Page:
Steps To Take Before Applying For A Self-Employed Mortgage

Getting a mortgage isn't easy at the best of times, but if you're self-employed it can feel like an impossible dream. Here's how to give yourself the best possible chance.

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Getting a mortgage isn't easy at the best of times, but if you're self-employed it can feel like an impossible dream. Here's how to give yourself the best possible chance.

There’s no reason why being self-employed should hold you back from buying your first home, moving home, or even raising capital from your existing home. The only difference between being employed and self-employed is how you prove your income.

There is no reason why a lender should see you as a high risk. Indeed, one could argue that as a self-employed person you’re a lower risk to a lender as you have the ability to create an income rather than expect someone else to do it for you.

Getting started

When looking to secure a mortgage, the first thing is proving your income. If you’re a contractor, you can have as little as two months left on your contract and still be eligible for a mortgage.

The most flexible lenders will take the value of your contract - even a short term contract - and annualise it before they then apply the income multiples. Generally speaking, the majority of lenders will agree 4.5 times your income, some go higher.

One thing that should please contractors is that, contrary to popular belief, you won’t need to provide your accounts. All you’ll need to supply is your contract. This is particularly helpful to contractors who have only recently moved from being a full-time employee and therefore do not yet have a whole year of trading accounts.


In most cases, contractors don't need to show years of income.

Getting your accounts in order

For the self-employed, sole traders, and directors of limited companies, lenders will want to see your accounts. You may need to ask your accountant to send the lender a copy of your accounts, so it pays to make sure you’ve got an accountant who is ready and willing to do this.

If you have an accountant who is on the ball, they should be able to do this very quickly for you. Some accountants will charge a fee for this service and some may take a while to respond, so it pays to get in touch with them before you start applying for a mortgage.

A common misconception regarding accounts is that you must have a minimum of 2 to 3 years of accounts. Certainly, if you have more than 3 years of accounts that demonstrate a positive financial trend, it would open up the market for you, meaning you’ll have a greater range of mortgage products to choose from at the most competitive rates.

However, it is equally possible to obtain a mortgage on just 1 or 2 years of accounts.

Making the most of your work history

Your work history can also be a huge help. If you’re new to being a contractor or have just become self-employed, you should keep your work history/CV up to date. A lender will want to know your income, however equally as important to a lender is to understand your ability to create an income.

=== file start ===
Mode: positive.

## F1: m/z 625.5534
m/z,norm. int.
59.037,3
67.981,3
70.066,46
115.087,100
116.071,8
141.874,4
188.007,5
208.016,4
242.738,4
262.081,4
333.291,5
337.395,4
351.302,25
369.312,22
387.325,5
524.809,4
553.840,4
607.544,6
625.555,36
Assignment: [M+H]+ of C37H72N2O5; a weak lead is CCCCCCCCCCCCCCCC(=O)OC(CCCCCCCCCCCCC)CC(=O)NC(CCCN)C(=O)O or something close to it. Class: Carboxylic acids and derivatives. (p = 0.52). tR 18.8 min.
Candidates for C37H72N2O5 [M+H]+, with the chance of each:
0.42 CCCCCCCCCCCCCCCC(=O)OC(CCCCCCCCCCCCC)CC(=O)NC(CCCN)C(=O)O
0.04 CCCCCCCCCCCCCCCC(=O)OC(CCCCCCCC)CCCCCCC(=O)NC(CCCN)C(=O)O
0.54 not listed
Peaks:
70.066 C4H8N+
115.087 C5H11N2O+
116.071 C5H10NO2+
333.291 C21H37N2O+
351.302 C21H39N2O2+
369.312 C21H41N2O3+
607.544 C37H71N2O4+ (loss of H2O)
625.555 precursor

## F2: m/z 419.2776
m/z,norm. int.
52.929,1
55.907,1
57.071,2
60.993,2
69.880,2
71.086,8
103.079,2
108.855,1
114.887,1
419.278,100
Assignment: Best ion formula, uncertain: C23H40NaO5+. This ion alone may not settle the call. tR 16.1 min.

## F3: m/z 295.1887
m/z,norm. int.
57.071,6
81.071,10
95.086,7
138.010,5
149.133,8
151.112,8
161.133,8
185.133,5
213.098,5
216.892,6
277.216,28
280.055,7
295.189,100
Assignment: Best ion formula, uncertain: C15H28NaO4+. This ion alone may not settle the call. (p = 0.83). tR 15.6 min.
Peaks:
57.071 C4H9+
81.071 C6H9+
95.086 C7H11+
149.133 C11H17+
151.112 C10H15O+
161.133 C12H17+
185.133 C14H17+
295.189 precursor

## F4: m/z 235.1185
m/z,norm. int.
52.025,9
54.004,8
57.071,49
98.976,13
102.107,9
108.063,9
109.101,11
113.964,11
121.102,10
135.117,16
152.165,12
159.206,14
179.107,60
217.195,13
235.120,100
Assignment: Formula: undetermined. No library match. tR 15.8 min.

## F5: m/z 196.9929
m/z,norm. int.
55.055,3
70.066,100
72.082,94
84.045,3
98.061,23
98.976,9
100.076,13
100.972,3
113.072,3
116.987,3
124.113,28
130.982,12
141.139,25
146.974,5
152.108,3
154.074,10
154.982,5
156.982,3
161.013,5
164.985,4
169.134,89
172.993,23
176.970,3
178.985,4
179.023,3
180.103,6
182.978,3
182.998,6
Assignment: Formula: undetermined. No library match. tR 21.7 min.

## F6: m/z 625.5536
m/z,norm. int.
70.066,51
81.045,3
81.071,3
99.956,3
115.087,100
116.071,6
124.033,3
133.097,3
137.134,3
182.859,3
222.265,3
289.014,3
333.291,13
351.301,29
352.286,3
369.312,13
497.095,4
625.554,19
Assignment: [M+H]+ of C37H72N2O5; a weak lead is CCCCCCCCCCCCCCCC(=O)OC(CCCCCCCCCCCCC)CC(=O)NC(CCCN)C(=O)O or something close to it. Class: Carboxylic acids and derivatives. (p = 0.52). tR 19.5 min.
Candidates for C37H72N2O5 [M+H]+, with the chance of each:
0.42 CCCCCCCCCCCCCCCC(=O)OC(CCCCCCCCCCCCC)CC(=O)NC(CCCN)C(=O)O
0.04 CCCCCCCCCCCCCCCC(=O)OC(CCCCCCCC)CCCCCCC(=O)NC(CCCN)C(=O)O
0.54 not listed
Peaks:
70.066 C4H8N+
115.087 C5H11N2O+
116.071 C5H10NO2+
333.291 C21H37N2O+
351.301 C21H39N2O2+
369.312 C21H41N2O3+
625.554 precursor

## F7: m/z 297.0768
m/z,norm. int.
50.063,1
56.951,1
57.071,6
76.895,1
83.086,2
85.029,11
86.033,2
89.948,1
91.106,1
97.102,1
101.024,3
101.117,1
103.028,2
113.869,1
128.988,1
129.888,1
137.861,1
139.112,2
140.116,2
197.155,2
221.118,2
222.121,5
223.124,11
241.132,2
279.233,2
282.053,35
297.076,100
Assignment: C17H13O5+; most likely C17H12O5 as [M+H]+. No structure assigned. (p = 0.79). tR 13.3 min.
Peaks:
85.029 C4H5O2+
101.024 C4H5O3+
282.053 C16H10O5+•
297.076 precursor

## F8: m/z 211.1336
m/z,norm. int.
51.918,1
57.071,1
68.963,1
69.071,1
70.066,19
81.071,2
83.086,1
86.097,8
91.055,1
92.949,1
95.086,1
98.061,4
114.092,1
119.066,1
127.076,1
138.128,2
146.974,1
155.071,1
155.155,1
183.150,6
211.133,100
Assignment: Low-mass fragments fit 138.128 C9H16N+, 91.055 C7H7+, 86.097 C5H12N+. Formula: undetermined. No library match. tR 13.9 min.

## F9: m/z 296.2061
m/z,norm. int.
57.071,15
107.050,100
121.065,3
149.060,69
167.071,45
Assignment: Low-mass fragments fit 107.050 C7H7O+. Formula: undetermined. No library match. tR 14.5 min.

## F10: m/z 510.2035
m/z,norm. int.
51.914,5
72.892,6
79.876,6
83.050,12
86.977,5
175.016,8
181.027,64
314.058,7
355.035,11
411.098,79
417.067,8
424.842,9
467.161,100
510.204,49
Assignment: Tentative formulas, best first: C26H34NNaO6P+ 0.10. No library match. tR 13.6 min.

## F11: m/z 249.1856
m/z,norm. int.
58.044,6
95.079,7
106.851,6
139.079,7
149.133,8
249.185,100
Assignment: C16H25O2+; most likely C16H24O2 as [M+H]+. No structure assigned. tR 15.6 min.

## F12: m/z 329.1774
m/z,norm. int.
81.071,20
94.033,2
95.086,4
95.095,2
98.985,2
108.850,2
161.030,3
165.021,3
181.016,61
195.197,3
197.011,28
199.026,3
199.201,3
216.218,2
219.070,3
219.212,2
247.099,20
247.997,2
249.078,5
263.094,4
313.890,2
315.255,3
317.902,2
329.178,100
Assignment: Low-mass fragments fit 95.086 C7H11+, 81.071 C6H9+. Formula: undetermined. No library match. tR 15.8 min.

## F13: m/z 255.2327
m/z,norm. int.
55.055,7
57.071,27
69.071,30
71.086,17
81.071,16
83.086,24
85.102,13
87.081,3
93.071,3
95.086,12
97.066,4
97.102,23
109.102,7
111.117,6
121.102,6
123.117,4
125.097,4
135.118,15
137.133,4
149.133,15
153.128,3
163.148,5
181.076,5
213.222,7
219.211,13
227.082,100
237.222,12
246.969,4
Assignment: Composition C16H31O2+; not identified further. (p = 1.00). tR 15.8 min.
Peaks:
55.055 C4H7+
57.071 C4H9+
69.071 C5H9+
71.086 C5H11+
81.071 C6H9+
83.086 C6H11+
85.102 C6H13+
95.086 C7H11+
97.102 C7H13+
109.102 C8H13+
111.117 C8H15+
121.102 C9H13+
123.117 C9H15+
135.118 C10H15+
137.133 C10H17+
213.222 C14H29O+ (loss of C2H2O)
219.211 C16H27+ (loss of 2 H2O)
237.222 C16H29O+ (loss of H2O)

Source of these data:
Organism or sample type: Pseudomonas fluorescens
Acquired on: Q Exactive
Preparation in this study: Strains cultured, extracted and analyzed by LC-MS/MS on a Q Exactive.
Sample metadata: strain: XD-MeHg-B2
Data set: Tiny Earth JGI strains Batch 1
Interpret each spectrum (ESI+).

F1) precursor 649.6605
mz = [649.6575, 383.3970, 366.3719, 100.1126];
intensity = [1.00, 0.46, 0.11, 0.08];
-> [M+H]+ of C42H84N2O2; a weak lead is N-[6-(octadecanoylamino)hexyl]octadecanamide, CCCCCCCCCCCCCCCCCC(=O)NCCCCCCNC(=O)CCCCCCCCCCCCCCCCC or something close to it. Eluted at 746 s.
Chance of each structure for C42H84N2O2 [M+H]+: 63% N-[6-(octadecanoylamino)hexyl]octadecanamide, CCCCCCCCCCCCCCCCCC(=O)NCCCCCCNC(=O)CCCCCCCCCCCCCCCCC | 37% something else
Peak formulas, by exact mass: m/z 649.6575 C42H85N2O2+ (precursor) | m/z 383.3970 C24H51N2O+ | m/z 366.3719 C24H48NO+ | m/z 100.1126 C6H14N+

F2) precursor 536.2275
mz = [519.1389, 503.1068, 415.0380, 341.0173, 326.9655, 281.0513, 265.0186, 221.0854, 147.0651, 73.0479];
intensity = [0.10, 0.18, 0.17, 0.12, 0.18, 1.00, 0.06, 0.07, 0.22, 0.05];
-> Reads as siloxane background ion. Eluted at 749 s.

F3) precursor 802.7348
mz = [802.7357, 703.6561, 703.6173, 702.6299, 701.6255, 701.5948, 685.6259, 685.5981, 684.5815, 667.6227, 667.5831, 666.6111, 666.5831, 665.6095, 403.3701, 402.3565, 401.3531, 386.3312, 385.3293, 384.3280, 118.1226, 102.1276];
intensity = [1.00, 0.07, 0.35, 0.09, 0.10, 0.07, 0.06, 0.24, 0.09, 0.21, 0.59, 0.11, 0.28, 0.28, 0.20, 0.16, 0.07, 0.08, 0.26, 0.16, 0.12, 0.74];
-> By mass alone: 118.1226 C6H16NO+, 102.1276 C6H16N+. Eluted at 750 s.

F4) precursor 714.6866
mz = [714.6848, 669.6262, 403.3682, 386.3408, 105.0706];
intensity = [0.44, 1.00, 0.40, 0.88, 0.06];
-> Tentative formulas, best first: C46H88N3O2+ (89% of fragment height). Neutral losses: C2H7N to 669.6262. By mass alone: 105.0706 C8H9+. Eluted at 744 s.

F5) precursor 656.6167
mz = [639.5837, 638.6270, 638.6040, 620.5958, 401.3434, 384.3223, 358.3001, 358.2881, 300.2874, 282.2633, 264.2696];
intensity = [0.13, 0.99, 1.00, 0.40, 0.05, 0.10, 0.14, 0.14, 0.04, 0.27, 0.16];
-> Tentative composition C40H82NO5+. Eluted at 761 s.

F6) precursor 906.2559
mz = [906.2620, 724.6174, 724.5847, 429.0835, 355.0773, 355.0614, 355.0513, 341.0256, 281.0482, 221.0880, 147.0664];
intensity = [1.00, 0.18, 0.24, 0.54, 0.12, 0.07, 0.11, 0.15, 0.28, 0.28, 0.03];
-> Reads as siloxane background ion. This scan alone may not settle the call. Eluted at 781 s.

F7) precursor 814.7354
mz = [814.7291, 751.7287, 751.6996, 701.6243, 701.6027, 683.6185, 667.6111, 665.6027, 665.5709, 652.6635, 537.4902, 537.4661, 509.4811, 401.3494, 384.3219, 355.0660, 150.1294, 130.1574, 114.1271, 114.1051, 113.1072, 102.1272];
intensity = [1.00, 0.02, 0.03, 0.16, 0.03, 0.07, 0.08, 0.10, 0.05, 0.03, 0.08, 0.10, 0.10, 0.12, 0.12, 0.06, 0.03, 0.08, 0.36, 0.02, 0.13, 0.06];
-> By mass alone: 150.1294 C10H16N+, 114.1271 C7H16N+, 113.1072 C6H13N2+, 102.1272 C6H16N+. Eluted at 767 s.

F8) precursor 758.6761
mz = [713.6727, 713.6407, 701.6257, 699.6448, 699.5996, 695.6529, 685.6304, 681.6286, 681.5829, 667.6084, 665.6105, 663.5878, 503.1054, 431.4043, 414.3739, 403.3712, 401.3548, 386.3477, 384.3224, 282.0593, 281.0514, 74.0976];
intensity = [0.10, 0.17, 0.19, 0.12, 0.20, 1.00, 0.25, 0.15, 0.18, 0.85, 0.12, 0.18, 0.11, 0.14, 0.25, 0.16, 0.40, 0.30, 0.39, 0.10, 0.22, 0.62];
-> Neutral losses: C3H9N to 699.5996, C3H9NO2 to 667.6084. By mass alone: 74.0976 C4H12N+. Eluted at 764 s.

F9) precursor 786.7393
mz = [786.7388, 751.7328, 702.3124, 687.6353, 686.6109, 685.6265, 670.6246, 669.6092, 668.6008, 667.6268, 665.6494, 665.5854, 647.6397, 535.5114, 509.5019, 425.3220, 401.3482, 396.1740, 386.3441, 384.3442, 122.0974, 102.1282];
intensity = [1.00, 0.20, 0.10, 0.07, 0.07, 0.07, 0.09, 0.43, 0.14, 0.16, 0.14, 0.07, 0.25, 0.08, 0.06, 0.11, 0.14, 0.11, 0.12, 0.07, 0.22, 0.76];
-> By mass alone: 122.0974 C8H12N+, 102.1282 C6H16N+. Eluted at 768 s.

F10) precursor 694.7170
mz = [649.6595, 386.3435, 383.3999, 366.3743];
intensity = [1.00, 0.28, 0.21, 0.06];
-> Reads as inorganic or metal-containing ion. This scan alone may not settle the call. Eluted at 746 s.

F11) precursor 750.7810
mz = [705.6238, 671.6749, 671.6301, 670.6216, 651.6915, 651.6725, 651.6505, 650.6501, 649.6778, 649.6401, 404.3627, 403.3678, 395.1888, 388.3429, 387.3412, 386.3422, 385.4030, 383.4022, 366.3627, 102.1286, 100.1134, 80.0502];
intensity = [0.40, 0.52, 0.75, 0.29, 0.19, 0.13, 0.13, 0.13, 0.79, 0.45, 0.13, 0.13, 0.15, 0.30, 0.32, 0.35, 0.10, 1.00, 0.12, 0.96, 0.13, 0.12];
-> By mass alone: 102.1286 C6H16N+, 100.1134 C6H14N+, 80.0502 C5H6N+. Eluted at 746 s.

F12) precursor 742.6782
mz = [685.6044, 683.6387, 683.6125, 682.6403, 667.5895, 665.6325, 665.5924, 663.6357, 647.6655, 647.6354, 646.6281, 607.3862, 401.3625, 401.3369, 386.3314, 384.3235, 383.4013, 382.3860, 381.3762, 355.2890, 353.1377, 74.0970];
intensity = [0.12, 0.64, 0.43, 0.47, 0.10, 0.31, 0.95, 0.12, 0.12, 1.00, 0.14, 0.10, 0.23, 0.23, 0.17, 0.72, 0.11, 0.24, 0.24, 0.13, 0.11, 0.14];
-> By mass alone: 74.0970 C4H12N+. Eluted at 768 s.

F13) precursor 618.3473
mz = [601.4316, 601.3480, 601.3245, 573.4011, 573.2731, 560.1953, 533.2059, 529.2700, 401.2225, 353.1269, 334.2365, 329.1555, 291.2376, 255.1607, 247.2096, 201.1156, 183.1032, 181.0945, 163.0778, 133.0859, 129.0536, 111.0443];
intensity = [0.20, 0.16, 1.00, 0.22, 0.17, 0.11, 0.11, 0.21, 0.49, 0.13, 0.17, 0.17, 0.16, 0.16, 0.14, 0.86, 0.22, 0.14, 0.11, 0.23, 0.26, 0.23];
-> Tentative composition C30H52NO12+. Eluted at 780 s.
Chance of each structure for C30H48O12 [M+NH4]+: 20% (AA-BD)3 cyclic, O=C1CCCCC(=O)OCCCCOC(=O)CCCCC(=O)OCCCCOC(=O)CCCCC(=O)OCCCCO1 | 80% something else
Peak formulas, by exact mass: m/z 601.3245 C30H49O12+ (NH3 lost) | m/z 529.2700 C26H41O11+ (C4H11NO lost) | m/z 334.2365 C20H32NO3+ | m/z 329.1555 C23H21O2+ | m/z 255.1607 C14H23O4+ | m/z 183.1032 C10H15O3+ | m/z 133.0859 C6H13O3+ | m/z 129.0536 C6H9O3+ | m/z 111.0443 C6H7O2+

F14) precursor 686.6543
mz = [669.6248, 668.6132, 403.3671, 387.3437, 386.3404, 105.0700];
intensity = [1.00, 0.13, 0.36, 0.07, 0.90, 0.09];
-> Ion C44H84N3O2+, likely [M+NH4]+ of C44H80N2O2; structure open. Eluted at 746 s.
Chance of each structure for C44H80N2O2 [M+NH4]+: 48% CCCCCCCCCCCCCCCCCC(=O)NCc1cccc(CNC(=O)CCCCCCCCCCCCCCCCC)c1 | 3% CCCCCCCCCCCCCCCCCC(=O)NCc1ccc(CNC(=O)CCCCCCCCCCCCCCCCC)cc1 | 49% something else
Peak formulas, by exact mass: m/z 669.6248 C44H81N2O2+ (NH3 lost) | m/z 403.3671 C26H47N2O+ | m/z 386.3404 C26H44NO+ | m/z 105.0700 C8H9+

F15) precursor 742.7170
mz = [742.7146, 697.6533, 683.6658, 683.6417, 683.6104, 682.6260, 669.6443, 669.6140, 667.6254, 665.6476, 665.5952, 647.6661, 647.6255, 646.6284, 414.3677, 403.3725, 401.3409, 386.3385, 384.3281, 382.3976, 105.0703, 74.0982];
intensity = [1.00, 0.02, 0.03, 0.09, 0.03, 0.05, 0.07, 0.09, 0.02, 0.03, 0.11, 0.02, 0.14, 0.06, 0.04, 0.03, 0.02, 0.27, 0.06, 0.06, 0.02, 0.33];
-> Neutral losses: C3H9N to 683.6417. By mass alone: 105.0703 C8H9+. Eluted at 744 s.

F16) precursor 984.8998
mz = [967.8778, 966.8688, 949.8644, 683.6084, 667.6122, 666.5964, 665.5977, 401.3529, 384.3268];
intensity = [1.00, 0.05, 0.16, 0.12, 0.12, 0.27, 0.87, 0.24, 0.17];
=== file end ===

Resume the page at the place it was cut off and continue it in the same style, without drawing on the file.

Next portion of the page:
If you have worked in a certain area - for example, IT - for many years as an employee and now have a contract in place in the same sector, your work history will be vital. Your CV would show the lender that you have experience in this field and are capable of maintaining and growing your contracts.

Don’t ignore the credit history

Your credit history is, of course, vital. If you pay your bills on time, have previously had credit and never defaulted on it, and your bank account shows regular payments rather than ad-hoc ones, it will help to show you a good credit risk to lenders.


Isn't time you dusted off that resume?

However, if you’ve experienced credit problems in the past you need to be open and honest about it. Lenders understand that over a number of years we can experience the ups and downs of life; most people do.

By being transparent about this and explaining the whys and wherefores, the lender will feel that they are dealing with a decent, honourable, and trustworthy person.

If you try to hide your past, the likelihood is it will come about just before completion of your mortgage and the lender will likely withdraw. By being honest and opting not to hide things, you’ll avoid any nasty surprises later down the line.

Shop around

Finally, make sure you speak to an independent mortgage adviser at the very start. A good, independent adviser will be able to tell you within just a few minutes if and when you can borrow, as well as how much, over how long, and, crucially, at what cost.

Having this information at the start of your journey is extremely valuable. Lenders want to support the self-employed, contractors, and directors of limited customers. The key to securing the mortgage you need is getting solid, independent advice and making sure you’ve done all the groundwork before you apply.

Rob Starr is CEO of Crunch Mortgages, specialists in home loans for self-employed people.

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Steps To Take Before Applying For A Self-Employed Mortgage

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